– user94812
    Commented Oct 17, 2019 at 20:35

If you mean that your single feature consists out of a MULTILINESTRING instead of a single LINESTRING then you can easily fix that if you are using a Postgis database:

update your_table set your_geo_column = ST_LineMerge(your_geo_column);

If you only want the 1 row to do this you should add WHERE id = your_row_id of course.


Also someone could try:

  1. save .shp as .dxf
  2. open .dxf with DraftSight
  3. join polyline parts
  4. reopen .dxf with qgis and save as .shp
  5. from Vector menu -> Geometry tools -> Lines to polygons

I just did this with QGIS 3.4.0, using the plugin Join Multiple Lines mentioned by tnagel above (installs under Vector menu > Join Multiple Lines). Worked well to join about 60 trail line fragments into about 20 trail lines. The more fragments you have and the larger the area they cover, the less practical this is, as you have to watch the results for problems (tnagel may have had one of the problems I describe).

You select the lines you want to join, click the menu item and it joins them (you can select as many lines as you want, but...), even if the ends are a mile apart, you get a straight line from the end of one to the end of the other connecting them, so make sure your ends are close enough so you will be happy with the results (I used the tip in another post to mark the ends of my lines with markers, so they were easy to see (Properties > Symbology > add a marker line and make the symbol large enough to see easily > select the radio button "on last vertex only" (and if you want, add another marker line with a different symbol and select "on first vertex only")).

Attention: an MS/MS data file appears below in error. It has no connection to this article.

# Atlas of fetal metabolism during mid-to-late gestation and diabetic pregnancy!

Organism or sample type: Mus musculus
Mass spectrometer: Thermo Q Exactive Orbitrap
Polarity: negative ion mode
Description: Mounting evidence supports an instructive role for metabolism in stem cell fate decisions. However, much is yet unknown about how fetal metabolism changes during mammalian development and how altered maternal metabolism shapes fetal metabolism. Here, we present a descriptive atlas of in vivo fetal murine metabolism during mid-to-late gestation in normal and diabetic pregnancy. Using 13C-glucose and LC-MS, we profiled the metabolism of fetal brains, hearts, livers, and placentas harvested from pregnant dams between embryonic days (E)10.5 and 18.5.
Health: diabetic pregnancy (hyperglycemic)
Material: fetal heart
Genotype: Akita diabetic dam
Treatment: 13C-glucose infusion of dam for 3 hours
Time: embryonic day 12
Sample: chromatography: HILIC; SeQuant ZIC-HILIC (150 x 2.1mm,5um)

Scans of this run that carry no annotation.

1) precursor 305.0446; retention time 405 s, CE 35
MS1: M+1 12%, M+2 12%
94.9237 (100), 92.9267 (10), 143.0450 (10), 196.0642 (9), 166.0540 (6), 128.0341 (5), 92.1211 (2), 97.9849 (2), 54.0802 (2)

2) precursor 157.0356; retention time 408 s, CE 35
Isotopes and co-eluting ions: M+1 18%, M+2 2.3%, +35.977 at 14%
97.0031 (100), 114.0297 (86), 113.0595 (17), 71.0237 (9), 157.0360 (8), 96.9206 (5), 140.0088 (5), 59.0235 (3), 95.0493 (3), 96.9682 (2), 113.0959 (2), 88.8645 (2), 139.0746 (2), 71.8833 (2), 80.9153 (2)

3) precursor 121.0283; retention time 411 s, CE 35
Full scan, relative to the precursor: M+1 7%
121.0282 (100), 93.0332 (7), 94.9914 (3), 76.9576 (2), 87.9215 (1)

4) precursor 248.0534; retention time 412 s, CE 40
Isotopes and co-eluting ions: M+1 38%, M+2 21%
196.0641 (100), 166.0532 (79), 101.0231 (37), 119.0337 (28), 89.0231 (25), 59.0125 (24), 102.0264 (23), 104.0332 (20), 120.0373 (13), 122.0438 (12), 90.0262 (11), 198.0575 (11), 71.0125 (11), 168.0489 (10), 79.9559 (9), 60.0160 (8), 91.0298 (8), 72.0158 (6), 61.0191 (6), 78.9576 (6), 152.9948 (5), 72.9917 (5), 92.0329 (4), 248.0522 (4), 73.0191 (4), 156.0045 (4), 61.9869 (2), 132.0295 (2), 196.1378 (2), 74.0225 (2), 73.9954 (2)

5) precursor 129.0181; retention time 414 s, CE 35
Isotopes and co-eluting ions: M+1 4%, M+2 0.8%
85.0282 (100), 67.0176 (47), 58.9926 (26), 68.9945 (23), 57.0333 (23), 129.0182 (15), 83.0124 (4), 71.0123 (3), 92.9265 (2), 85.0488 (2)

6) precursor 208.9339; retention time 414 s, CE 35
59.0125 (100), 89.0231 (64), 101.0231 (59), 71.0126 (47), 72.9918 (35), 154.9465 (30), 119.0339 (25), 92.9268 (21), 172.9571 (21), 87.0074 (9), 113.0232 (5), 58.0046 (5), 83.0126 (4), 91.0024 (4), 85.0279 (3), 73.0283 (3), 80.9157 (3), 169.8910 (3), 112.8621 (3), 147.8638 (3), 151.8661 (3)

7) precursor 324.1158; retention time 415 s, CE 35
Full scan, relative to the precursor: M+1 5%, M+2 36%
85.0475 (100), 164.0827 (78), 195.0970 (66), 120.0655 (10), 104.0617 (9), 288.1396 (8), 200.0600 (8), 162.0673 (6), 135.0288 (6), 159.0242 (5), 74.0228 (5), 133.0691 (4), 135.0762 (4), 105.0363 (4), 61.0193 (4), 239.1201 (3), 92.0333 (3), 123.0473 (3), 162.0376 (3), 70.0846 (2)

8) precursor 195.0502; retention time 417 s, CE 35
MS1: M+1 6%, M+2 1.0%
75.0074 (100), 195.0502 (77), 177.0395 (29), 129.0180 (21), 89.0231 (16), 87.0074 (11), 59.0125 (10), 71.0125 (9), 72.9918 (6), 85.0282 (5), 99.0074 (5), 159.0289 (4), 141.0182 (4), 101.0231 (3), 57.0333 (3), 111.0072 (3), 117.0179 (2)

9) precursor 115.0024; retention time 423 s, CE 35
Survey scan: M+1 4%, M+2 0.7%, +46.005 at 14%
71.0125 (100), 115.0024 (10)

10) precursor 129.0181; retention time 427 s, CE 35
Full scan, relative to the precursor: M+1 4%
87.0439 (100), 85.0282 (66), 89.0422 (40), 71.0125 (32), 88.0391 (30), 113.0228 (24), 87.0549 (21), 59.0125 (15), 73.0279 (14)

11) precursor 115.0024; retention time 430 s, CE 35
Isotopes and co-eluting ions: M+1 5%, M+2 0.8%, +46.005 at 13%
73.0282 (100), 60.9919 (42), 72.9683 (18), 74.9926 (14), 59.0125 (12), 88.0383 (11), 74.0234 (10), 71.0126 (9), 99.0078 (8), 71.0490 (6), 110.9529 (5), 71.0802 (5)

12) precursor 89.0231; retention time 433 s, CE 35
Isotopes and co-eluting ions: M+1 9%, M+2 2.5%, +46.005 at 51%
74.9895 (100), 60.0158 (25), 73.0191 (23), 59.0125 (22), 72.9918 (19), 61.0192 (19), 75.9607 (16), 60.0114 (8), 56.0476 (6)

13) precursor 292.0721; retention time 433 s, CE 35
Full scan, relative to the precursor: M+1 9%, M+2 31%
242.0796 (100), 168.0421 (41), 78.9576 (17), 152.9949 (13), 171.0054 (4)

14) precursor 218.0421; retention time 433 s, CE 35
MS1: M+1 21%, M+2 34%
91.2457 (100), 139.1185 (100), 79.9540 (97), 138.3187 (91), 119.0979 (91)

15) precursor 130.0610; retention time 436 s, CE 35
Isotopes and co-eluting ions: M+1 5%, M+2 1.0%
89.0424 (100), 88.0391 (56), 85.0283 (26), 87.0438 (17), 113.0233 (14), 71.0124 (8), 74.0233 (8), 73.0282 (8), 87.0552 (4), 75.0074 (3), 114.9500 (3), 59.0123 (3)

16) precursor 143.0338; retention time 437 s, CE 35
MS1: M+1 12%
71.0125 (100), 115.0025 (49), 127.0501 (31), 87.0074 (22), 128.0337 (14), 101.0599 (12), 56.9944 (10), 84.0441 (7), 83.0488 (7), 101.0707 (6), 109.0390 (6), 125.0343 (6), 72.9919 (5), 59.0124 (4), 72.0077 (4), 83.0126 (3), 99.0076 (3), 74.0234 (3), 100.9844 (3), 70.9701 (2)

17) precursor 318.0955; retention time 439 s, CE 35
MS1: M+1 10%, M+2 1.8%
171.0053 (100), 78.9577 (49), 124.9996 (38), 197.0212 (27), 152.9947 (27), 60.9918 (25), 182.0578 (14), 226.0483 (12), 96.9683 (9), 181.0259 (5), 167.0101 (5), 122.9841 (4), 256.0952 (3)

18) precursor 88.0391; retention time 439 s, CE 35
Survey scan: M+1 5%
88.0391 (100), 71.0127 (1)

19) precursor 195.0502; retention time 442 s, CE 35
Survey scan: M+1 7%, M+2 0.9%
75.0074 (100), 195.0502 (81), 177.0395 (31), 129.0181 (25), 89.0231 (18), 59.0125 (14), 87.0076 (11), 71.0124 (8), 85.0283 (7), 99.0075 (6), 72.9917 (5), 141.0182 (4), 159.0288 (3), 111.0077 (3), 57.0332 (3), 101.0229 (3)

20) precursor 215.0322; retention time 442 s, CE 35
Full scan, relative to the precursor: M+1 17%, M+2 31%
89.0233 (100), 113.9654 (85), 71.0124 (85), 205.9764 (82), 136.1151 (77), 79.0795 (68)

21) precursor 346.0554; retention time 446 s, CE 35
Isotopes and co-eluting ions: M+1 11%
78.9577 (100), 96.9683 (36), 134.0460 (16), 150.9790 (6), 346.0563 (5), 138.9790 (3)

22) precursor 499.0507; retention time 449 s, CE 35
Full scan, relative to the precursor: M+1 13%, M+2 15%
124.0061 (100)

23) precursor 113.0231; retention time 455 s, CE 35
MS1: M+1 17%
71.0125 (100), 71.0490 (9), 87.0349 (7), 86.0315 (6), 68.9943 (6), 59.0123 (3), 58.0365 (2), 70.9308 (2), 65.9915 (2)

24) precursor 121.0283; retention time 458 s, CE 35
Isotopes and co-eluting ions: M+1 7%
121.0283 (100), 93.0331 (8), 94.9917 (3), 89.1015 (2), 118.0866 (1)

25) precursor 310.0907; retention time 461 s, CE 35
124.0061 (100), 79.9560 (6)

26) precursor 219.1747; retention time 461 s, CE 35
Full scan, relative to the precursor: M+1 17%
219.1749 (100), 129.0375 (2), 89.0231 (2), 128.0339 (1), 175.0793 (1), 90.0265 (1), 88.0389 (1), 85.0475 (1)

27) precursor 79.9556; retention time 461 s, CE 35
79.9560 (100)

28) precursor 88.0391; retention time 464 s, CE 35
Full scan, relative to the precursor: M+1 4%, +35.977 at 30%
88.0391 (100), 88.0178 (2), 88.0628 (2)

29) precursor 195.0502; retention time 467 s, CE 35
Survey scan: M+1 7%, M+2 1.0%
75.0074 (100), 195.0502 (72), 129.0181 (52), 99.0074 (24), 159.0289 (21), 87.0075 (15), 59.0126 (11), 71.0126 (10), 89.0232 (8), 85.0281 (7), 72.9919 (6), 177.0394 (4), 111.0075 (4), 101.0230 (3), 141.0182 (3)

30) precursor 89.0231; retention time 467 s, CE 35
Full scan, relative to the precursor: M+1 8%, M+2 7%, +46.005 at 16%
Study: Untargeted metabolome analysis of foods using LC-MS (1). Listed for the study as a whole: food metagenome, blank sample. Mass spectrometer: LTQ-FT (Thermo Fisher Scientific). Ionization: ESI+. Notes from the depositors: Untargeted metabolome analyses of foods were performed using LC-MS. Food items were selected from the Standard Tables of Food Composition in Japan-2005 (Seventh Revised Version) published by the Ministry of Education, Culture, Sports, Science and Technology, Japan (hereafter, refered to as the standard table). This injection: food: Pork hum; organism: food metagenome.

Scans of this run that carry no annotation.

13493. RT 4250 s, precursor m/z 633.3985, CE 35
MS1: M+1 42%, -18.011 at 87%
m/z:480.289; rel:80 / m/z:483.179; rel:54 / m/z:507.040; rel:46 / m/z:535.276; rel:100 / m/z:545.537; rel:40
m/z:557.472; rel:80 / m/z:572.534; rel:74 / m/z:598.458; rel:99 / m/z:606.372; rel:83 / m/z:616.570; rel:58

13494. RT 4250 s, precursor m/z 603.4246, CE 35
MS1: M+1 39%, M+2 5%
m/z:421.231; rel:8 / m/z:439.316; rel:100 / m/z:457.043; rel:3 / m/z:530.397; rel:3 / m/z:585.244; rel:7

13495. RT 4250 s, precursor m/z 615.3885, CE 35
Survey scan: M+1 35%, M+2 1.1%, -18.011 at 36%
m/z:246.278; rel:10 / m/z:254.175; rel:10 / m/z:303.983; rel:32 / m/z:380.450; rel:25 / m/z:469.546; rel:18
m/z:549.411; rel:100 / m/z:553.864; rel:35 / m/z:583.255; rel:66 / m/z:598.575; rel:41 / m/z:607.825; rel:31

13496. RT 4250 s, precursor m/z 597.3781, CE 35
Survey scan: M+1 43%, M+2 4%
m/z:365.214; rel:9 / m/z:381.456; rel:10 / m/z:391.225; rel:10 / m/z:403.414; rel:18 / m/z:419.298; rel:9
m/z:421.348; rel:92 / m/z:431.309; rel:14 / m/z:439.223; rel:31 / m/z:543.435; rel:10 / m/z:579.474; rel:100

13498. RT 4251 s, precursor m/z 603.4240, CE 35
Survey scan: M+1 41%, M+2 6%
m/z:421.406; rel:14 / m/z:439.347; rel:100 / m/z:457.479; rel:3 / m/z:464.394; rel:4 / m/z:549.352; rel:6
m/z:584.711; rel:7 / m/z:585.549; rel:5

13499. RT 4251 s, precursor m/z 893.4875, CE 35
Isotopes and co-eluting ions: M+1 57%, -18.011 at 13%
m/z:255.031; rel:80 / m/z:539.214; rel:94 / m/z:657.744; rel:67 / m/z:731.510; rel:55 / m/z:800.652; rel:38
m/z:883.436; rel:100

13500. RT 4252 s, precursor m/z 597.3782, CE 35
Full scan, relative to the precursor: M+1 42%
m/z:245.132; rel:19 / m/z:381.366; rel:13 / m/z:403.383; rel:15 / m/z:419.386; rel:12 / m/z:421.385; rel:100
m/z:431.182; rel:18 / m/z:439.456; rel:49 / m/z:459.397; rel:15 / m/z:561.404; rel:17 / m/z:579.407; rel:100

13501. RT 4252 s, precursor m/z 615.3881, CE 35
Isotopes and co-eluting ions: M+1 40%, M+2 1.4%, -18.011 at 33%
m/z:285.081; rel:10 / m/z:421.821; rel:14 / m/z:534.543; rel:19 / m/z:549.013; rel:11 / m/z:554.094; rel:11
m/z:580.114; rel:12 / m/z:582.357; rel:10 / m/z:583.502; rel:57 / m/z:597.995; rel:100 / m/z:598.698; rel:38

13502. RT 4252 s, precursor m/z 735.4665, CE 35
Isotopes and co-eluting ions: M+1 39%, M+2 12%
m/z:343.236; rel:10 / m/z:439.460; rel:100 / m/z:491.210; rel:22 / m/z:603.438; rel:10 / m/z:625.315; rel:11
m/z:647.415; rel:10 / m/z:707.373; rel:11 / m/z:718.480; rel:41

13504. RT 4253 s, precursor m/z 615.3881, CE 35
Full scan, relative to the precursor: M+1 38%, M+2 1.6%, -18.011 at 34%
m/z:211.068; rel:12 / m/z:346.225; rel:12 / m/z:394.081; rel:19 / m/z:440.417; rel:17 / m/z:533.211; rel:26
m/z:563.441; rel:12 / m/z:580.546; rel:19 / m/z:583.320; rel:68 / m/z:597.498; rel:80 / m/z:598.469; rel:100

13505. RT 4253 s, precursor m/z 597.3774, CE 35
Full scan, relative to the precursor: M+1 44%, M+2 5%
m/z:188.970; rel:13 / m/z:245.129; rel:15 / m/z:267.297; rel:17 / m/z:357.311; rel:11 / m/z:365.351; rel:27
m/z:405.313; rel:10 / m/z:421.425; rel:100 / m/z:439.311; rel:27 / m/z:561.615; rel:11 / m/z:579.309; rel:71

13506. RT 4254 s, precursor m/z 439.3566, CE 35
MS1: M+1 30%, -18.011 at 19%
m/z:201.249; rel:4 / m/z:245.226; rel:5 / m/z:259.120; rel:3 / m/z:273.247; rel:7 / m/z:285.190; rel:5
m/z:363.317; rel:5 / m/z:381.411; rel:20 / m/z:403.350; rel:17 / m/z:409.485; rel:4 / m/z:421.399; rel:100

Also, lines can apparently be directional. So you have to watch (for example) that the southernmost end of line A did not join with the southernmost end of line B below it (another long straight line where you do not want it).

I found when that happened I could "undo" and use "Reverse line" in the Advanced Processing Toolbar to flip the direction of a line from one end to the other (does not change where the line is, just flips the start of the line with the end of the line), then join the lines again.

A good thing about this is your changes/edits are saved to your existing layer so no need to save the results as a new shapefile (make a backup first).

I am constantly amazed at the work done by QGIS's core and plugin developers. Shows what smart constructive humans can do when they decide to work together. Thank you!


Using OpenJUMP (Plus edition):

  1. File > Open file
  2. Plugins > Topology > Network topology cleaning ...
  3. Right click on the new layer (fixed): Save dataset as ....

This is the result: enter image description here


In my case the lines were in different layers and with different attributes. I merged the layers with mmqgis and then merged the lines in the next step with the technique of snapping and merging lines.